It turns out that Flower Garden is still using OpenGL ES 1.1, which is implemented using shaders at the driver level. Fortunately, even though I’m using some texture combiner operations and several input textures, those pixel shaders aren’t all that complex.

These are the frames per second I recorded with one particular flower pot on the different devices I have for testing. Notice that the lowest device I have listed is the iPhone 3GS. That’s because I have also stopped supporting arm6 CPUs to keep things simpler (and the market share is minimal).

Update: I was only running the game loop at 30 fps, so the initial performance numbers I had listed are pretty meaningless. Here are the correct numbers running at a max of 60 fps.

Device Without MSAA With MSAA
iPhone 3GS 39 fps (25.6 ms) 37 fps (27.0 ms)
iPhone 4 48 fps (20.8 ms) 23 fps (43.5 ms)
iPhone 4S 60 fps (16.7 ms) 60 fps (16.7 ms)
iPad 1 60 fps (16.7 ms) 18 fps (55.6 ms)
iPad 2 60 fps (16.7 ms) 60 fps (16.7 ms)

Of the devices I tested, MSAA didn’t slow down things much on the iPhone 3GS, and the iPhone 4S was maxed out at 60 fps both ways. The iPad 1 was a different story, and performance crashed from 60 fps to 18 fps. Like Rory pointed in the comments, looking at the actual time instead of the fps gives a better insight. Using MSAA adds 38.9 ms to each frame! The iPhone 4 also suffered from a big performance hit due to all the extra pixels in the retina display. I don’t care how pretty the flowers are, that’s just not acceptable (and no, I’m not adding user-tweakable graphics settings like PC games).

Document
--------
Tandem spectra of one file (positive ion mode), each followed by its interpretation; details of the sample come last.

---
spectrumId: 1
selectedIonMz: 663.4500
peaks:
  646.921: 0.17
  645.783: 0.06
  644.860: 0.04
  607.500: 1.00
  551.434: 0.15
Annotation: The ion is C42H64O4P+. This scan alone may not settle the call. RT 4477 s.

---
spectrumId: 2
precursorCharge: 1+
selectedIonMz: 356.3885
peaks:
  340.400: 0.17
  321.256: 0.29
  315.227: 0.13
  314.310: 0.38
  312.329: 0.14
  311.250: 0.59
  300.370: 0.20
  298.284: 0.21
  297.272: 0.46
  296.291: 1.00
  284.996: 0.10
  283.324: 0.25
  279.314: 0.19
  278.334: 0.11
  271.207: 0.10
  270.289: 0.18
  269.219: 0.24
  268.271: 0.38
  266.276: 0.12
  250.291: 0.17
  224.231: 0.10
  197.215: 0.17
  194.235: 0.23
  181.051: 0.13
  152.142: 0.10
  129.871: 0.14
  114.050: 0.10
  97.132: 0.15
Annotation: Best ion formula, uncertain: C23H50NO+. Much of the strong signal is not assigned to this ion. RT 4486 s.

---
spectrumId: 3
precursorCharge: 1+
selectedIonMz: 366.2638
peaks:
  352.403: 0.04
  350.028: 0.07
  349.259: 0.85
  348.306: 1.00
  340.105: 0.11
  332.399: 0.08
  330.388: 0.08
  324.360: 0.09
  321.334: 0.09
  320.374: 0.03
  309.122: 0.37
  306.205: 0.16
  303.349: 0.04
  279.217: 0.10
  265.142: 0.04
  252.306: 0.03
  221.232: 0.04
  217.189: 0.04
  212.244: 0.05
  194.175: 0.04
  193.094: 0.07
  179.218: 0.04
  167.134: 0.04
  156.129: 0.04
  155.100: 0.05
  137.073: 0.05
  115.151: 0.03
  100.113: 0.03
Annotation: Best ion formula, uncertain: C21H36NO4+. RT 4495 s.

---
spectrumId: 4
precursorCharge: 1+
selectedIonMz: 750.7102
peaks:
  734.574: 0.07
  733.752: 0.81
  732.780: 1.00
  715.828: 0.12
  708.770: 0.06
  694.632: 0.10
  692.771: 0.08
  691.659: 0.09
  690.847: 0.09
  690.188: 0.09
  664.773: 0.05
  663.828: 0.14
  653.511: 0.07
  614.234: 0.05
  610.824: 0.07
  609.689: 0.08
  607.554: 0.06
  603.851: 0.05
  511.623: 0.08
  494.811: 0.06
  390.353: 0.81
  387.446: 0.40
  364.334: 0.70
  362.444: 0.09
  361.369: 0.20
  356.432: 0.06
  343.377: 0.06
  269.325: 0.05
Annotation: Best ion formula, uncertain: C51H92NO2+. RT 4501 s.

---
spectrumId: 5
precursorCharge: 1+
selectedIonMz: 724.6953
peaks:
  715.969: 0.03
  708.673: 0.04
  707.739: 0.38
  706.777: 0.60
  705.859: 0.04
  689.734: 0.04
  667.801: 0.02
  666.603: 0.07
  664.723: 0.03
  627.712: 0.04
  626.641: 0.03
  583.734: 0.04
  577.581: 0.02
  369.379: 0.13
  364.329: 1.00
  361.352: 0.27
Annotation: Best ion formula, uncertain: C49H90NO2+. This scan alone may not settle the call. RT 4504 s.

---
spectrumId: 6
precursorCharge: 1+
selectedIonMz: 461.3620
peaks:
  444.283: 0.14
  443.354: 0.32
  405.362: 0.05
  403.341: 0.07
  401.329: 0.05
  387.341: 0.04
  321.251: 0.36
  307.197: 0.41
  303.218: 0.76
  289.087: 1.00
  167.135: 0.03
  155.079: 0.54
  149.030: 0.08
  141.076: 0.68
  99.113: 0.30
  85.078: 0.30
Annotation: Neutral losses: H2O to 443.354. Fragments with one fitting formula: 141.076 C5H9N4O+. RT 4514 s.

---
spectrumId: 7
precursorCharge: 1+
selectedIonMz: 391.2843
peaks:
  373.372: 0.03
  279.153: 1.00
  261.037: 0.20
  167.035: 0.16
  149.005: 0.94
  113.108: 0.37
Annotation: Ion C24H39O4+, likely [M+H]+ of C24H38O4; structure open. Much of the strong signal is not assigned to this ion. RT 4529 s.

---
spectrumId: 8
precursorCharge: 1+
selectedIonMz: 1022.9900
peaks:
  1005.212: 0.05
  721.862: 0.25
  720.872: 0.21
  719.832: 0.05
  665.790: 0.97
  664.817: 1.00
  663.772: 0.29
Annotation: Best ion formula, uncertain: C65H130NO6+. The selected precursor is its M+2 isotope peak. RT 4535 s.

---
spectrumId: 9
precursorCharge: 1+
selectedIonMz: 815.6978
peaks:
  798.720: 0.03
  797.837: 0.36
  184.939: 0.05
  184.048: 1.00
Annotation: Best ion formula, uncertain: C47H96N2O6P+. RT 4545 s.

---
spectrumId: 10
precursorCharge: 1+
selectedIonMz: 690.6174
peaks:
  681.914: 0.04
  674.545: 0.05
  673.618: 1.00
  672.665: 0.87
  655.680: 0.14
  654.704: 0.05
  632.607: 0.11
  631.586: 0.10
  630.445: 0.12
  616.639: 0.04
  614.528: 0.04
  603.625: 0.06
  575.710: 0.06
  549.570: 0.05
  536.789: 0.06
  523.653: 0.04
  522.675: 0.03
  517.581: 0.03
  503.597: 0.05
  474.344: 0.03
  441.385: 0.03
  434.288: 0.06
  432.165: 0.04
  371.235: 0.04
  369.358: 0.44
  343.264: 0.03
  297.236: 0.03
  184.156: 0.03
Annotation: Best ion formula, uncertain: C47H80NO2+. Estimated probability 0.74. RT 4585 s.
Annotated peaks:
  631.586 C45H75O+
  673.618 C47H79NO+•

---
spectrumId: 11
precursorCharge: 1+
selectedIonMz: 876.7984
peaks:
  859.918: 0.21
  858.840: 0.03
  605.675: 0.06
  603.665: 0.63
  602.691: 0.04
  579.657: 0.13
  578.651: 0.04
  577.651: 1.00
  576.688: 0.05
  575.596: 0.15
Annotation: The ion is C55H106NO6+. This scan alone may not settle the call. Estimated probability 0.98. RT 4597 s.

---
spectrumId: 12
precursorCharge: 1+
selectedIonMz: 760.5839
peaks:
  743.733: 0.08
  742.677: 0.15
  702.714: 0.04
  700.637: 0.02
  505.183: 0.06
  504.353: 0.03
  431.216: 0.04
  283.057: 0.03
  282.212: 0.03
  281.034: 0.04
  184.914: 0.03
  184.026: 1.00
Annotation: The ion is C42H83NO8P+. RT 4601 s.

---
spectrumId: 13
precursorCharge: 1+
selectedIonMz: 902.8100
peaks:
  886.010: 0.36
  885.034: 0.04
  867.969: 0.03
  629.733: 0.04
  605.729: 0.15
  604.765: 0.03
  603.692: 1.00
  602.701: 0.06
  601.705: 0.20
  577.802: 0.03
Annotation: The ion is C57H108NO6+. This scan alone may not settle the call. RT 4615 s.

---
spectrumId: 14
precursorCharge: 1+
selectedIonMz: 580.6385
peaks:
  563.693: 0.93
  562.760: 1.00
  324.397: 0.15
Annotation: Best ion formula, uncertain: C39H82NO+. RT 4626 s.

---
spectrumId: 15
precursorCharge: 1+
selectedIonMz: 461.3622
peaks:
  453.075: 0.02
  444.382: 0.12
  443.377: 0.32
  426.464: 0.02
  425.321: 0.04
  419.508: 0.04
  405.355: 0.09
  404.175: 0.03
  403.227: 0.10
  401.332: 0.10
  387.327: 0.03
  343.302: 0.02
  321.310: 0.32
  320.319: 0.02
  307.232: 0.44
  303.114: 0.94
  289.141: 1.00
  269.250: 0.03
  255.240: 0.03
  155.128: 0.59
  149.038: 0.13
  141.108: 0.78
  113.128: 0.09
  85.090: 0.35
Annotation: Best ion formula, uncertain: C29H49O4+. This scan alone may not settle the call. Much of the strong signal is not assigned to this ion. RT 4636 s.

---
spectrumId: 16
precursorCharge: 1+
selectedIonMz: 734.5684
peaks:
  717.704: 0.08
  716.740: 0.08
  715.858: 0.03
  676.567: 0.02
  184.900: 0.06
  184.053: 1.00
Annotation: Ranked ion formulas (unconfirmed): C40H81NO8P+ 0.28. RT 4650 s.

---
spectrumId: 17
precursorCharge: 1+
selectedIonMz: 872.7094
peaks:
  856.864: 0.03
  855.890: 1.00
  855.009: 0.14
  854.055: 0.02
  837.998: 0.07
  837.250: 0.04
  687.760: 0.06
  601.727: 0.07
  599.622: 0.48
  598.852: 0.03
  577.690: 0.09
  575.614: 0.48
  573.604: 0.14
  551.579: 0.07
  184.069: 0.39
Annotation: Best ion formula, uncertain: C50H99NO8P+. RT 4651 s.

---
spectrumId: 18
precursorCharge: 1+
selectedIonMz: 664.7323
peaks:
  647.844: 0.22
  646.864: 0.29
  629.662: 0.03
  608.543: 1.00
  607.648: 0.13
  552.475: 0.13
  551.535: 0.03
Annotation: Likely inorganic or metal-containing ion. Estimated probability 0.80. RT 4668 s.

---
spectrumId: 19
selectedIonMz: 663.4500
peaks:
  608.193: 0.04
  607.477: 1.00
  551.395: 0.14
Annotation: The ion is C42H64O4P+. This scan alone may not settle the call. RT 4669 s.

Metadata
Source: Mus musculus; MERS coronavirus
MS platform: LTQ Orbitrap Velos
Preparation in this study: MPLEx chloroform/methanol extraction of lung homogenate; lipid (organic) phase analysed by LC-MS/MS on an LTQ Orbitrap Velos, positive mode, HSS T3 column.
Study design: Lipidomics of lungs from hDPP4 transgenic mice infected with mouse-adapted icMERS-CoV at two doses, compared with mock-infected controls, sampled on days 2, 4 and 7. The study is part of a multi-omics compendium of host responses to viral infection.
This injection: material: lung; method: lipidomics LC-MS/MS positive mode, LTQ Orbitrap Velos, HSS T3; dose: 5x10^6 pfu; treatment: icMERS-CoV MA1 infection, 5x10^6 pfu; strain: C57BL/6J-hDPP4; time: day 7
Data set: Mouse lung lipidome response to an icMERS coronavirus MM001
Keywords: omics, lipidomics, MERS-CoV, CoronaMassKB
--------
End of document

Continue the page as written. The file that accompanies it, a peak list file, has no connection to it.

I should also add that Flower Garden is hugely CPU bound. It generates all that geometry every frame on the CPU, and that’s a lot of vector transforms. So if your game is GPU bound, you’re likely to see higher performance hits.

I was initially very surprised to see that the performance on the simulator tanked big time (as in, going from 30 fps to 5 fps). This was news to me, but apparently the iOS simulator runs completely in software, so the quadrupling of pixels brings it to its knees. I’m really, really, impressed at how smoothly it usually runs for being in software though. It had me fooled thinking it was using OpenGL under the hood!

As far as memory goes, after an animated discussion on Twitter, it seems that the iPhone does create full buffers for the multisample frame buffers, so there is a significant increase in memory usage. It’s not something easy to track because it all happens at the driver level, but it’s something to be aware of. Because of this, I might consider turning multisampling off on retina displays, since the improvement is not mind-blowing (and the extra memory is very significant because of the amount of pixels). I’ll also probably turn it off in the simulator so I can achieve a decent frame rate during development.